Eid is my favorite festival, growing up in Muscat- after an austere month of a prayer filled Ramadan, the joy of Eid fills up faces in the streets, souqs and malls, which are an intrinsic part of the Gulf scape. Eid is a period of movement, eagerly waiting for the moon sighting so tickets can be booked back home or Tbilisi or Baku, where your Gulf residency can give you on arrival access on a travel challenged Indian Passport. The buzz on the streets is vibrant, and the thrill in the air of the most important festival of the year was eclectic.
The same vibe could be felt in a Desker, Lembu or a Rowell Road of Little Dhaka in Singapore where Hari Raya felt more than ‘Bordered Securityscapes’ as (Loong 2018) mentions as migrant workers from the far-flung dormitories would be awake all night waiting for the Eid Solah at Anguilla Masjid. I recall having chai at Mustafa on the benches with Bangladeshi friends and then a bite at Usman on Eid Eve, a decade plus back in more innocent times. A fond memory of Eid eve last year at Kampung Glam was special as hearing the final Maghrib prayers of Ramadan was special. Having grown up hearing the Aazan next to a Masjid growing up in Muscat- the sonic Indian Ocean circulations are deeply personal. The building next door to me in Bastakiya in Dubai was next to an uncommon Shia Masjid.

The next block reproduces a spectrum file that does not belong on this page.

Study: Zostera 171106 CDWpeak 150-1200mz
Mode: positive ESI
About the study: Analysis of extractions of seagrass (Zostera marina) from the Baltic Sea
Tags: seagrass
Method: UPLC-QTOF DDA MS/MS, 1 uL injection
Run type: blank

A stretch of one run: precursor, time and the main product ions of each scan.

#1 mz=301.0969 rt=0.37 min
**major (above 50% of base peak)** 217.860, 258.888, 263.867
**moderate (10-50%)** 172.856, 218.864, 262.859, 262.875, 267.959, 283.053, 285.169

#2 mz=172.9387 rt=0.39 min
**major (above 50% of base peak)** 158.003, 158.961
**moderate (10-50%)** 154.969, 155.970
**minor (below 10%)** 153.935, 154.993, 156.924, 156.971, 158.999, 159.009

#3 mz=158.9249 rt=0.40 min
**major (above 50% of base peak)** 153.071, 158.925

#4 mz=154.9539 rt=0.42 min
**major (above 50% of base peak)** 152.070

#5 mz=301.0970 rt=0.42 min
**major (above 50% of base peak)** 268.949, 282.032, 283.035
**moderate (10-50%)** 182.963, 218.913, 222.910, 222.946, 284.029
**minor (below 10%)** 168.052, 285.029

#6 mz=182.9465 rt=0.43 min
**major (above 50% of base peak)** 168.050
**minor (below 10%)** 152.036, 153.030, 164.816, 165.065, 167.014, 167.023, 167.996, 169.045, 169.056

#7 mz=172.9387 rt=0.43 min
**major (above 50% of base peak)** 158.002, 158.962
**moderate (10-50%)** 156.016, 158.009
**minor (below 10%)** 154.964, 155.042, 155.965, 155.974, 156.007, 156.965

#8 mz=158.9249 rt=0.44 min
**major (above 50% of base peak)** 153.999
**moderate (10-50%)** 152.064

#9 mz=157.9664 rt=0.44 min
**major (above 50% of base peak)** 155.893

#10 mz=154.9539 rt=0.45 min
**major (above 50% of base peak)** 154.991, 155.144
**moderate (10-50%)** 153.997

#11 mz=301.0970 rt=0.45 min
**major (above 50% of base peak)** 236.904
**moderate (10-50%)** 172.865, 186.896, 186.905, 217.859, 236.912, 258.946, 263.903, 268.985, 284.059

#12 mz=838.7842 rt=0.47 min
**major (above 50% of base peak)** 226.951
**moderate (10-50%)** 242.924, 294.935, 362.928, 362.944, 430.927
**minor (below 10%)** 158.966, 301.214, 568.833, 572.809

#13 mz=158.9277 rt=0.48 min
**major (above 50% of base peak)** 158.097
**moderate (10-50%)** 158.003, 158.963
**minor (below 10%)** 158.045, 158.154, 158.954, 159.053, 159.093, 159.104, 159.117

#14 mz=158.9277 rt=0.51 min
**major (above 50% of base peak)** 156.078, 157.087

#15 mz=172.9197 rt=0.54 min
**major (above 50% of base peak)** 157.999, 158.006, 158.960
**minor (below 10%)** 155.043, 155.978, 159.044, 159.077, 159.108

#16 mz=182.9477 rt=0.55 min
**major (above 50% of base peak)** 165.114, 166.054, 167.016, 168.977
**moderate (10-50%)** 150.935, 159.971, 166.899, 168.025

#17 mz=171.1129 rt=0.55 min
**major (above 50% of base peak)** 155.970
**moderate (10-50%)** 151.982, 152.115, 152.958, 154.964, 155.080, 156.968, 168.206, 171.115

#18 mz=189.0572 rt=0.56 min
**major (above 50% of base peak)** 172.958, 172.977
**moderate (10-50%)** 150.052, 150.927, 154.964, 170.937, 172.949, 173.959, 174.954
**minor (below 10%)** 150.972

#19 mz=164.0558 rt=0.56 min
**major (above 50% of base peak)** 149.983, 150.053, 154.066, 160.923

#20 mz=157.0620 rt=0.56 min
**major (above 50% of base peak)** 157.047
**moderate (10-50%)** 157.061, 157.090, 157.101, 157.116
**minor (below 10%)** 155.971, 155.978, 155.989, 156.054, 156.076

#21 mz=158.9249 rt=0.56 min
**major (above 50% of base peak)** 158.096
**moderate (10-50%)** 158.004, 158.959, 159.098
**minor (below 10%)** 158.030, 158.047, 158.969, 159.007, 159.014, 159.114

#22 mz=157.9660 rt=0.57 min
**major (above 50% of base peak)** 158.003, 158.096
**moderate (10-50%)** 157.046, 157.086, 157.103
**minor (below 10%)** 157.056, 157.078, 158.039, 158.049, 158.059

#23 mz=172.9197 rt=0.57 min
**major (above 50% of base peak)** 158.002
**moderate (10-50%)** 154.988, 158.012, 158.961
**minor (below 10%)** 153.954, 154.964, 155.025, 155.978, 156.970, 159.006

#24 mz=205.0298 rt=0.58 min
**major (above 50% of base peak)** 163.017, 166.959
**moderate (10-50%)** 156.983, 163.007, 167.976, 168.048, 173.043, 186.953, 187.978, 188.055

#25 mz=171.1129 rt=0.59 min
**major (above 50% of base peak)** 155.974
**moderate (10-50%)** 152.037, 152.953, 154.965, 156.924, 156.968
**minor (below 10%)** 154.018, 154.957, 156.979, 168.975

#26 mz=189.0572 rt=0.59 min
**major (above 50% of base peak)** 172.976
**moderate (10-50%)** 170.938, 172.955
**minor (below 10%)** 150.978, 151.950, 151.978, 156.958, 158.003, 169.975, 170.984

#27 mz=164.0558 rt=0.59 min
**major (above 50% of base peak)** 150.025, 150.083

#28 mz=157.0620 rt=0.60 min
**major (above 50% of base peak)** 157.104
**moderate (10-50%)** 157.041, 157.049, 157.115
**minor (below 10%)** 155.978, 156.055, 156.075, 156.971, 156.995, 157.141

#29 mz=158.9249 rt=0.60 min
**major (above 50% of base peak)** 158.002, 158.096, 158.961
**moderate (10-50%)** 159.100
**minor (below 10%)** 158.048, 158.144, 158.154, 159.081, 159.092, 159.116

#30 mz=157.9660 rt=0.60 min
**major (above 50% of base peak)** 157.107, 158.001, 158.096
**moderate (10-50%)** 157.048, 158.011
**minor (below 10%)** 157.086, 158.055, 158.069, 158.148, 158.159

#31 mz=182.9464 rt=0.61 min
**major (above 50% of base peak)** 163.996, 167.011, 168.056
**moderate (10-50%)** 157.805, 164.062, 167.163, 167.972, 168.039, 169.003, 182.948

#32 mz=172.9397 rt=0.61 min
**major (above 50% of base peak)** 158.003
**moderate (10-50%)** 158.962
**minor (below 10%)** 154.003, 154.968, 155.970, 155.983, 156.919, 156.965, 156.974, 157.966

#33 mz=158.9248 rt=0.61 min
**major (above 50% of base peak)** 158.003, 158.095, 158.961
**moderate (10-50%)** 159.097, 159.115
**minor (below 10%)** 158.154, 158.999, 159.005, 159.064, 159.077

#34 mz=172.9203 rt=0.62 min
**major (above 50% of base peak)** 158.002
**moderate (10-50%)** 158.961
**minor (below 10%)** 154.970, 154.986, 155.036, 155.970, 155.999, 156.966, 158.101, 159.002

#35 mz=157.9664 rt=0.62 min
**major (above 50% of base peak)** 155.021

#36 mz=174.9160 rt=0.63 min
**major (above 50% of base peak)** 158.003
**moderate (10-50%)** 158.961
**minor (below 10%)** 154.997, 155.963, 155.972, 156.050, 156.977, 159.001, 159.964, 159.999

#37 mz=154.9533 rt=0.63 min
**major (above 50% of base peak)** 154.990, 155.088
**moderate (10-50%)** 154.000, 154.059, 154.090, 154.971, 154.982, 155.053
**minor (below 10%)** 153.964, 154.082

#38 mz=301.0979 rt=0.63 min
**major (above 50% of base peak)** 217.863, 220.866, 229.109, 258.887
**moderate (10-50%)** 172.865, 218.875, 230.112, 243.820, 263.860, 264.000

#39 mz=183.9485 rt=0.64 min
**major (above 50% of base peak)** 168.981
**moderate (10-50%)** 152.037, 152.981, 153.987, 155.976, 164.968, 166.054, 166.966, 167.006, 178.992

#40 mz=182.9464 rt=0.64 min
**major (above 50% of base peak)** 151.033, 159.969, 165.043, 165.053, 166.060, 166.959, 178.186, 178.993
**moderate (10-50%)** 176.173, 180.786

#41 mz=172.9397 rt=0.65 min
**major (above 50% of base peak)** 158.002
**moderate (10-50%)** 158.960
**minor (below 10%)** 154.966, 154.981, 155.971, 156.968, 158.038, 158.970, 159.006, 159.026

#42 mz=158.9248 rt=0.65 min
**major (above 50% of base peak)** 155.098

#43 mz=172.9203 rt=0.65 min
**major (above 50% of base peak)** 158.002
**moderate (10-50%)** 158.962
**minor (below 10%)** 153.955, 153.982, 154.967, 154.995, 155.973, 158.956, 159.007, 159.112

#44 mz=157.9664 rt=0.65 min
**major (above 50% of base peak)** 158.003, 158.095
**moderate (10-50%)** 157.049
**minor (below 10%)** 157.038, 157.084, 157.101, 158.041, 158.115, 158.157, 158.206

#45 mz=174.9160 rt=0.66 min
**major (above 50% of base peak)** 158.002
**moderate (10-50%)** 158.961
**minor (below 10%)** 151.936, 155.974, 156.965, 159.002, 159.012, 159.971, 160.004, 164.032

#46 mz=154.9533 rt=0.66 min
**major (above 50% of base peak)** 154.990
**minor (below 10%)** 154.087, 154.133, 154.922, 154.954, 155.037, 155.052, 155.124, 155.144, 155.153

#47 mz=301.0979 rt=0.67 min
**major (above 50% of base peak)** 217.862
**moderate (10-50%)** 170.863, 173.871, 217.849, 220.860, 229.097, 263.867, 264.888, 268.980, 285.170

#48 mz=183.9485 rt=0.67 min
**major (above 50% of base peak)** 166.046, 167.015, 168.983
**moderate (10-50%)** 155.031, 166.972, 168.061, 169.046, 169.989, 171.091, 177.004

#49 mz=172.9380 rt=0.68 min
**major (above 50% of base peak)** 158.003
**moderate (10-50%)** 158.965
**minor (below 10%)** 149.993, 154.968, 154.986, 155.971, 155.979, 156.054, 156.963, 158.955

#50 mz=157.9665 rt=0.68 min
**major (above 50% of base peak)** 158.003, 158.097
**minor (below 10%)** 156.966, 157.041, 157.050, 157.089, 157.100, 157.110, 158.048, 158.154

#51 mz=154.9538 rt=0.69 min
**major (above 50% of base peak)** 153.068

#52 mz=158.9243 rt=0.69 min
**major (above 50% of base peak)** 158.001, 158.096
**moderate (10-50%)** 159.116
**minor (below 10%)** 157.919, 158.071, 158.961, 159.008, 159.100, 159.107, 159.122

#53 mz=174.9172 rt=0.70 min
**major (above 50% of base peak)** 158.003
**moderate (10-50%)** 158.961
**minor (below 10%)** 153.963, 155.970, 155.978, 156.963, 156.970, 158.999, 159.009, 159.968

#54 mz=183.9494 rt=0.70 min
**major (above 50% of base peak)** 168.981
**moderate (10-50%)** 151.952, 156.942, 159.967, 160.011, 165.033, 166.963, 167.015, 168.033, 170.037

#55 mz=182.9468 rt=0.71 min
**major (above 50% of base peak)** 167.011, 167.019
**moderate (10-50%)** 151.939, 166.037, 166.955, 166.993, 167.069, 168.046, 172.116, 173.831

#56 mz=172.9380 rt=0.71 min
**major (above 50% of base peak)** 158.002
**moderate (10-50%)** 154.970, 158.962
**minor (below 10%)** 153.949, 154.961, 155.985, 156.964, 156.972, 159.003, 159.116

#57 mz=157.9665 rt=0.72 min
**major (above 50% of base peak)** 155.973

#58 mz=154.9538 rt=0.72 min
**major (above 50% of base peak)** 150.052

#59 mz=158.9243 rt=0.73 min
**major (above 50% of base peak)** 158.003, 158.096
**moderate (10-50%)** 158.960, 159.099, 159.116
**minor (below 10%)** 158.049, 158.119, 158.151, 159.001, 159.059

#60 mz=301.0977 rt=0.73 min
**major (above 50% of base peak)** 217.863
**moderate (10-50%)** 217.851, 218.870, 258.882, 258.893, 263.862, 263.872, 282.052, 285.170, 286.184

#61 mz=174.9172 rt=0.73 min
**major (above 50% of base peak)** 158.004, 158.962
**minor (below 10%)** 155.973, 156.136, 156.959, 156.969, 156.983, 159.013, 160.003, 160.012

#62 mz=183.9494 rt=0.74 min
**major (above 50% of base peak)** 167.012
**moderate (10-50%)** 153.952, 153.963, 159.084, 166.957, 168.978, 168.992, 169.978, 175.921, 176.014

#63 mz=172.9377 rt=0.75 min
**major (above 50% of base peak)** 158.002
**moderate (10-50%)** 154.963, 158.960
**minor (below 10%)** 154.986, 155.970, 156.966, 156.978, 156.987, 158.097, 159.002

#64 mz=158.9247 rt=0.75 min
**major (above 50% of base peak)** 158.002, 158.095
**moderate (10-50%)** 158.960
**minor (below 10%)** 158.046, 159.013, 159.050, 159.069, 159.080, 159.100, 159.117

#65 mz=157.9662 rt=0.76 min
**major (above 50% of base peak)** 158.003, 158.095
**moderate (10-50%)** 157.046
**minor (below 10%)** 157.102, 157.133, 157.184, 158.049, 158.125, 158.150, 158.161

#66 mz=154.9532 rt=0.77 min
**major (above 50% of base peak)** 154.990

These fragments of memory are auto ethnographic yet is a remainder to theorize a Migrant Indian Ocean which is beyond stereotypes.